The effectiveness of the FLU-FOBT Program in primary care: A randomized trial

Department of Family and Community Medicine, University of California San Francisco School of Medicine, 94143-0900, USA. .
American journal of preventive medicine (Impact Factor: 4.53). 07/2011; 41(1):9-16. DOI: 10.1016/j.amepre.2011.03.011
Source: PubMed


The FLU-FOBT Program is an intervention in which nurses provide home fecal occult blood tests (FOBTs) to eligible patients during annual influenza vaccination (FLU) campaigns. The effectiveness of the FLU-FOBT Program when implemented during primary care visits has not been extensively studied.
The effectiveness of the FLU-FOBT Program was tested as adapted for use during primary care visits in community clinics serving multiethnic patients with low baseline colorectal cancer (CRC) screening rates.
Randomized clinical trial. During intervention weeks, nurses routinely initiated the offering of FOBT to eligible patients who were given FLU (FLU-FOBT group). During control weeks, nurses provided FOBT with FLU only when ordered by the primary care clinician during usual care (FLU-only group).
The study was conducted in six community clinics in San Francisco. Participants were patients aged 50-75 years who received FLU during primary care visits during an 18-week intervention beginning on September 28, 2009.
The primary outcome was the change in CRC screening rates in the FLU-FOBT group compared to the FLU-only group at the end of the study period, on March 30, 2010. Multivariate logistic regression analysis was used to determine predictors of becoming up-to-date with CRC screening.
Data were analyzed in 2010. A total of 695 participants received FLU on FLU-FOBT dates, and 677 received FLU on FLU-only dates. The CRC screening rate increased from 32.5% to 45.5% (+13.0 percentage points) in the FLU-FOBT group, and from 31.3% to 35.6% (+4.3 percentage points) in the FLU-only group (p=0.018 for change difference). For those due for CRC screening, the OR for completing CRC screening by the end of the measurement period was 2.22 (95% CI=1.24, 3.95) for the FLU-FOBT group compared to the FLU-only group.
FLU-FOBT Program participants were twice as likely to complete CRC screening as those receiving usual care. The FLU-FOBT Program is a practical strategy to increase CRC screening in community clinics. TRIAL REGISTRATION #: NCT01211379.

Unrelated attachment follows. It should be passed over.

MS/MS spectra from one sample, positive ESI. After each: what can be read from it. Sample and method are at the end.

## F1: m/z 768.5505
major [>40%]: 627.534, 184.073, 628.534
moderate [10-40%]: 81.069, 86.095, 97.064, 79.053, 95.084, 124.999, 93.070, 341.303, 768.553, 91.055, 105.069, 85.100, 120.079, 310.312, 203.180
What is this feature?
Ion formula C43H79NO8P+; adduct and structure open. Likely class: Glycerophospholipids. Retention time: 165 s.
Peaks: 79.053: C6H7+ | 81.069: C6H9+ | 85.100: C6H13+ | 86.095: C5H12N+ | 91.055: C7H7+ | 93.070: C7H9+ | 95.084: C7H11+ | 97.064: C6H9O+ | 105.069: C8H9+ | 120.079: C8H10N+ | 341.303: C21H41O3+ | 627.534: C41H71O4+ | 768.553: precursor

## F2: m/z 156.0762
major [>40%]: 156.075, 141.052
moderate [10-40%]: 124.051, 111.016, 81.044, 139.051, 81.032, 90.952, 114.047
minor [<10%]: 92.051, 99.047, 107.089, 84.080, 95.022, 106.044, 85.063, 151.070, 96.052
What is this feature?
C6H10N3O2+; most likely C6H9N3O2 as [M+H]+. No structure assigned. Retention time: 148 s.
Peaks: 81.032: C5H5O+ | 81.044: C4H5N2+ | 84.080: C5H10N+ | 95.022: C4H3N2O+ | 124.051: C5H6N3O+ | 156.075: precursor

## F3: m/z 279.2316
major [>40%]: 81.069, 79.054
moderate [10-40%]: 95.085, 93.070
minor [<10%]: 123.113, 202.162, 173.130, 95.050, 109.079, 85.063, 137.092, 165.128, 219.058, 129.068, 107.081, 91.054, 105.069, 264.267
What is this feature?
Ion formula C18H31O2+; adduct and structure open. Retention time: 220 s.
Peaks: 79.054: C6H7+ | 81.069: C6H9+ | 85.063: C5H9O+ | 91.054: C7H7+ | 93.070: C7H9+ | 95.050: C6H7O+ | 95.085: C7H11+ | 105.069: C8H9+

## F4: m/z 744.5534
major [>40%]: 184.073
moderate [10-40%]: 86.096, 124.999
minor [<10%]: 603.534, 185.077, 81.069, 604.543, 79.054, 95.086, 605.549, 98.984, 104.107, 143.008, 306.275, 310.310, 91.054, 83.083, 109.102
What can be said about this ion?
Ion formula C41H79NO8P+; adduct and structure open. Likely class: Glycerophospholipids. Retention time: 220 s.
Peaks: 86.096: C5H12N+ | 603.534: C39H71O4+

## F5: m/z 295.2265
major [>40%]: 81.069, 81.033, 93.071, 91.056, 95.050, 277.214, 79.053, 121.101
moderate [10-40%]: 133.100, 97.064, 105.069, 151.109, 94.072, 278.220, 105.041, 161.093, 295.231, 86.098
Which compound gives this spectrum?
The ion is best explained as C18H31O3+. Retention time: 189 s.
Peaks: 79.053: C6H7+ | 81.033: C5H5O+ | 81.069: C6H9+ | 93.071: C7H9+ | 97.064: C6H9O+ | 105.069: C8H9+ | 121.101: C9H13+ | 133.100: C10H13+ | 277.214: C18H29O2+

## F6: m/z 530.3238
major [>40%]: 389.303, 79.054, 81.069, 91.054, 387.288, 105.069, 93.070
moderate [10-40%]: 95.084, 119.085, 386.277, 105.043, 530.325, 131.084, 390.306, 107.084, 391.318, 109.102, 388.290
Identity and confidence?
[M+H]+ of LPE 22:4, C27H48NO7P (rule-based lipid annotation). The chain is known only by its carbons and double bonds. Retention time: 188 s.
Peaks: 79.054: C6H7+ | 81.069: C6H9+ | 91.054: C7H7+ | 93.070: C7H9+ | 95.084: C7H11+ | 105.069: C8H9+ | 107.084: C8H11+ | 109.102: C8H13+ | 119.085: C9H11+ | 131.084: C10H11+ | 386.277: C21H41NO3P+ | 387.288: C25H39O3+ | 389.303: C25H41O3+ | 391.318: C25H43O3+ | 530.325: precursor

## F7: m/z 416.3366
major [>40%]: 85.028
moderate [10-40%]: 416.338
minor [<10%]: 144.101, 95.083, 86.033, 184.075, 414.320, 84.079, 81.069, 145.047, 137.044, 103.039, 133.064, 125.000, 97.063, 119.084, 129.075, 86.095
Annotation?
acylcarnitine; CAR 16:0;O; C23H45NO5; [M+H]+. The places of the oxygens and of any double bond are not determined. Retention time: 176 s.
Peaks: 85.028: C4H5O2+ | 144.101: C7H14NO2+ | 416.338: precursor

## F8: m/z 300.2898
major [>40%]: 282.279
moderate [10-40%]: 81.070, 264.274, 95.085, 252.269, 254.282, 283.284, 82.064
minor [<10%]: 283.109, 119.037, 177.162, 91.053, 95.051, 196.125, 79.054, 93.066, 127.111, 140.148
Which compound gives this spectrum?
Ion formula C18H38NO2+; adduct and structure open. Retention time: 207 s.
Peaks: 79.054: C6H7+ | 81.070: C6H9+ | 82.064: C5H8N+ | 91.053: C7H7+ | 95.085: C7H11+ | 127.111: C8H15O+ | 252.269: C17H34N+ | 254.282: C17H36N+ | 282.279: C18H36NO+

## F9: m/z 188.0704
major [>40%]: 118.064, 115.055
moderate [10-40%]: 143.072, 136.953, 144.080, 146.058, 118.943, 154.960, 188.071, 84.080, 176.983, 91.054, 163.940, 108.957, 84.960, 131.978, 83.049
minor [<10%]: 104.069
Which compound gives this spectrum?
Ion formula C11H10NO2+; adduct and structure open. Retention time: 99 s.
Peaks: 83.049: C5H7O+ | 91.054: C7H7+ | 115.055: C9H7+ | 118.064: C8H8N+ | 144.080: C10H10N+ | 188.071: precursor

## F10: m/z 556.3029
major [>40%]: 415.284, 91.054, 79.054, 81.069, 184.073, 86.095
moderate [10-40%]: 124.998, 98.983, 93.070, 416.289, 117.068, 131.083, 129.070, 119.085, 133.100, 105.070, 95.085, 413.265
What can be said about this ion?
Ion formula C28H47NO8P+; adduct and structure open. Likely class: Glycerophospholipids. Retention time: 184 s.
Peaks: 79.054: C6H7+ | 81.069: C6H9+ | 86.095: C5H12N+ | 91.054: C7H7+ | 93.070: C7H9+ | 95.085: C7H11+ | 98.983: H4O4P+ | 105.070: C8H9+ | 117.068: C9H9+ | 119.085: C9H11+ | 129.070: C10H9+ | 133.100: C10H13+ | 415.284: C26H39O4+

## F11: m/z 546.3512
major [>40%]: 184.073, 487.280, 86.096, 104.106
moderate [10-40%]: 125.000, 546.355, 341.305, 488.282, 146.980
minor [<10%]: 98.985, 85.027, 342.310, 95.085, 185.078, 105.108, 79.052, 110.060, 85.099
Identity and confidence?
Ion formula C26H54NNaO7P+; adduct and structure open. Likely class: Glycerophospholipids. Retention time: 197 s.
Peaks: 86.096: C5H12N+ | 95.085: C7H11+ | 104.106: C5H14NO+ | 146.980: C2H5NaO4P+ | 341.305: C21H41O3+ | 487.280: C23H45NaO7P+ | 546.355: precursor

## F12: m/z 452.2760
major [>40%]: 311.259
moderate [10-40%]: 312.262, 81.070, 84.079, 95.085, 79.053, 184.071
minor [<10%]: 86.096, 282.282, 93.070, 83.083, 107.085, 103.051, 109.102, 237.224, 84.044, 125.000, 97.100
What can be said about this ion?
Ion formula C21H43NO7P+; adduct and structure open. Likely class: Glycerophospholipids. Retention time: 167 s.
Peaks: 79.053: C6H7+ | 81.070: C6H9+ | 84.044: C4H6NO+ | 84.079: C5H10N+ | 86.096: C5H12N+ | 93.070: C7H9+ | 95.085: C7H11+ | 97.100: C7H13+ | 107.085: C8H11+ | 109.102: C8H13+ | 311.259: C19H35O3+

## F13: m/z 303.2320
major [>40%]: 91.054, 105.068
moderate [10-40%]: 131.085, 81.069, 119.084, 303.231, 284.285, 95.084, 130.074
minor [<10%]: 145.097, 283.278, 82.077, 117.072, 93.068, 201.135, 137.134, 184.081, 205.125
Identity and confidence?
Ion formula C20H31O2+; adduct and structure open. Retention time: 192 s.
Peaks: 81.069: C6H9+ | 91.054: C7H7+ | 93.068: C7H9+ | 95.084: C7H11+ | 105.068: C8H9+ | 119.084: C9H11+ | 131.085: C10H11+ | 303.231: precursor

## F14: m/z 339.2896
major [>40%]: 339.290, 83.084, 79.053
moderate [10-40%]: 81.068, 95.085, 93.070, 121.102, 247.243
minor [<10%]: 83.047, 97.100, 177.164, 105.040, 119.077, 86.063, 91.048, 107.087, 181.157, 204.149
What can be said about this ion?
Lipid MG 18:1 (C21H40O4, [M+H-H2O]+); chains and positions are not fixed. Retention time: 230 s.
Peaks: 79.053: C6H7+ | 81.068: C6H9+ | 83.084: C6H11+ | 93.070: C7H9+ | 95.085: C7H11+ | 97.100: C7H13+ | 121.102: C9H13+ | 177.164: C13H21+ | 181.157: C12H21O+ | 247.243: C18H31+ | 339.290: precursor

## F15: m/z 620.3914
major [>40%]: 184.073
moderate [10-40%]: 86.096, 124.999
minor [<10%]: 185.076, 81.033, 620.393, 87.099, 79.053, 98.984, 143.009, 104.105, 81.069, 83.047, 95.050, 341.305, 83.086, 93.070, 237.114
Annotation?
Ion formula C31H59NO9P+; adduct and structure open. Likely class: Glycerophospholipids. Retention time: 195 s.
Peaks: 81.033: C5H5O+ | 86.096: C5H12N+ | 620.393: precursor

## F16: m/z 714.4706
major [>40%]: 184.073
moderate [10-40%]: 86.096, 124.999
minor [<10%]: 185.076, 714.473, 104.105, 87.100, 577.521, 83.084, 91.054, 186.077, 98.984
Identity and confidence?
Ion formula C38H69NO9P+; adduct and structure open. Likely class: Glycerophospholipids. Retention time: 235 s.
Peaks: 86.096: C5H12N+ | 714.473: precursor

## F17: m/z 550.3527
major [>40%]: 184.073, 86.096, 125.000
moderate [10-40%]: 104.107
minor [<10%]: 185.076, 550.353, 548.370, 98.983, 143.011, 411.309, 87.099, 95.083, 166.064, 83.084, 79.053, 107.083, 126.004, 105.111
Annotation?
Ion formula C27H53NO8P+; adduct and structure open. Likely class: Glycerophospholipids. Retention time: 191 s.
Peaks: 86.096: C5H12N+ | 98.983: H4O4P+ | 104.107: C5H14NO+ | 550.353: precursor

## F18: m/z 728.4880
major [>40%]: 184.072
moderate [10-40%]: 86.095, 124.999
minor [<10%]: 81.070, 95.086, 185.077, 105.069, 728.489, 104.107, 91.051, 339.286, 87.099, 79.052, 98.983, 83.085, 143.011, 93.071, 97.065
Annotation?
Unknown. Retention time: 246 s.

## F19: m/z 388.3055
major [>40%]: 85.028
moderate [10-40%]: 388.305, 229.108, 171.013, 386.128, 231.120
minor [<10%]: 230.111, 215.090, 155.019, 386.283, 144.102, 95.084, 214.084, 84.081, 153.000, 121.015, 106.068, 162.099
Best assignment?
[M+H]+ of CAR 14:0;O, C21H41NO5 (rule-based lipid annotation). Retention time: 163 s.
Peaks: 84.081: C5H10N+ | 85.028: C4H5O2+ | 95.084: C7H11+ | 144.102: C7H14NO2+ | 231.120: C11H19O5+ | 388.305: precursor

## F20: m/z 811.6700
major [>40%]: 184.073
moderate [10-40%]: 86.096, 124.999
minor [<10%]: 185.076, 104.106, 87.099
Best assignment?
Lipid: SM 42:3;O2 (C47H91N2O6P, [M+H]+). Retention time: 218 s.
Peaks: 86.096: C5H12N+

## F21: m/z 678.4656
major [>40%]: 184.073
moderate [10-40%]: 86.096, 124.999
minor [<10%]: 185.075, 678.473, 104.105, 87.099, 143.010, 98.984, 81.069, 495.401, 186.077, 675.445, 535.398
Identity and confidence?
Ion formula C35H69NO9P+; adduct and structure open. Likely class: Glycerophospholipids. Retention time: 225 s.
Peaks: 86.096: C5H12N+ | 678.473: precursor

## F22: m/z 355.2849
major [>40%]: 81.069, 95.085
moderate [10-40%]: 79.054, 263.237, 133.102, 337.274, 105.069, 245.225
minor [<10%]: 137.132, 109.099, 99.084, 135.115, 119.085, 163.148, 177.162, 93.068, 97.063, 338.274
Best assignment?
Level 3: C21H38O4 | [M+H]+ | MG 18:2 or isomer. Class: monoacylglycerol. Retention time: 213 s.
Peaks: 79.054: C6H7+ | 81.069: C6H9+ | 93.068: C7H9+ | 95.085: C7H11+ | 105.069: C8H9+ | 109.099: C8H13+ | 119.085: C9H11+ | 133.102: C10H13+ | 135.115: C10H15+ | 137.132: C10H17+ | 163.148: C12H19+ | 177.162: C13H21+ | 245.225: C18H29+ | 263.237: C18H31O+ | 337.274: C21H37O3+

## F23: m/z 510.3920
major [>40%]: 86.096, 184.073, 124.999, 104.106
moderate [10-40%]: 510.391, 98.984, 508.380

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    ABSTRACT: The objective of the study was to determine the extent to which the FLU-FOBT Program, a colorectal cancer screening (CRCS) intervention linking the provision of fecal occult blood tests (FOBT) to the time of annual influenza vaccination, resulted in practice changes in six primary care clinics 1 year after it was introduced in a randomized controlled trial (RCT). We assessed CRCS rate changes for influenza vaccine recipients, administered brief serial clinic staff surveys and interviewed clinic leaders 1 year after the RCT. CRCS rates for influenza vaccination recipients between the ages of 50 and 75 years were 42.5% before the RCT, 54.5% immediately after the RCT and 55.8% 1 year after the RCT (P < 0.001 for difference between baseline and 1 year after RCT). Many FLU-FOBT Program components were maintained in most clinics at 1-year follow-up. Only 63% of clinic staff survey respondents (26 of 41) continued offering FOBT with influenza vaccines, but 85% (35 of 41) continued to provide mailing kits with FOBT. Many patient education materials were maintained and staff satisfaction with the intervention remained high. Clinic leaders acknowledged barriers to maintenance but also observed several beneficial practice changes. Many components of the FLU-FOBT Program were maintained, with beneficial outcomes for participating practices.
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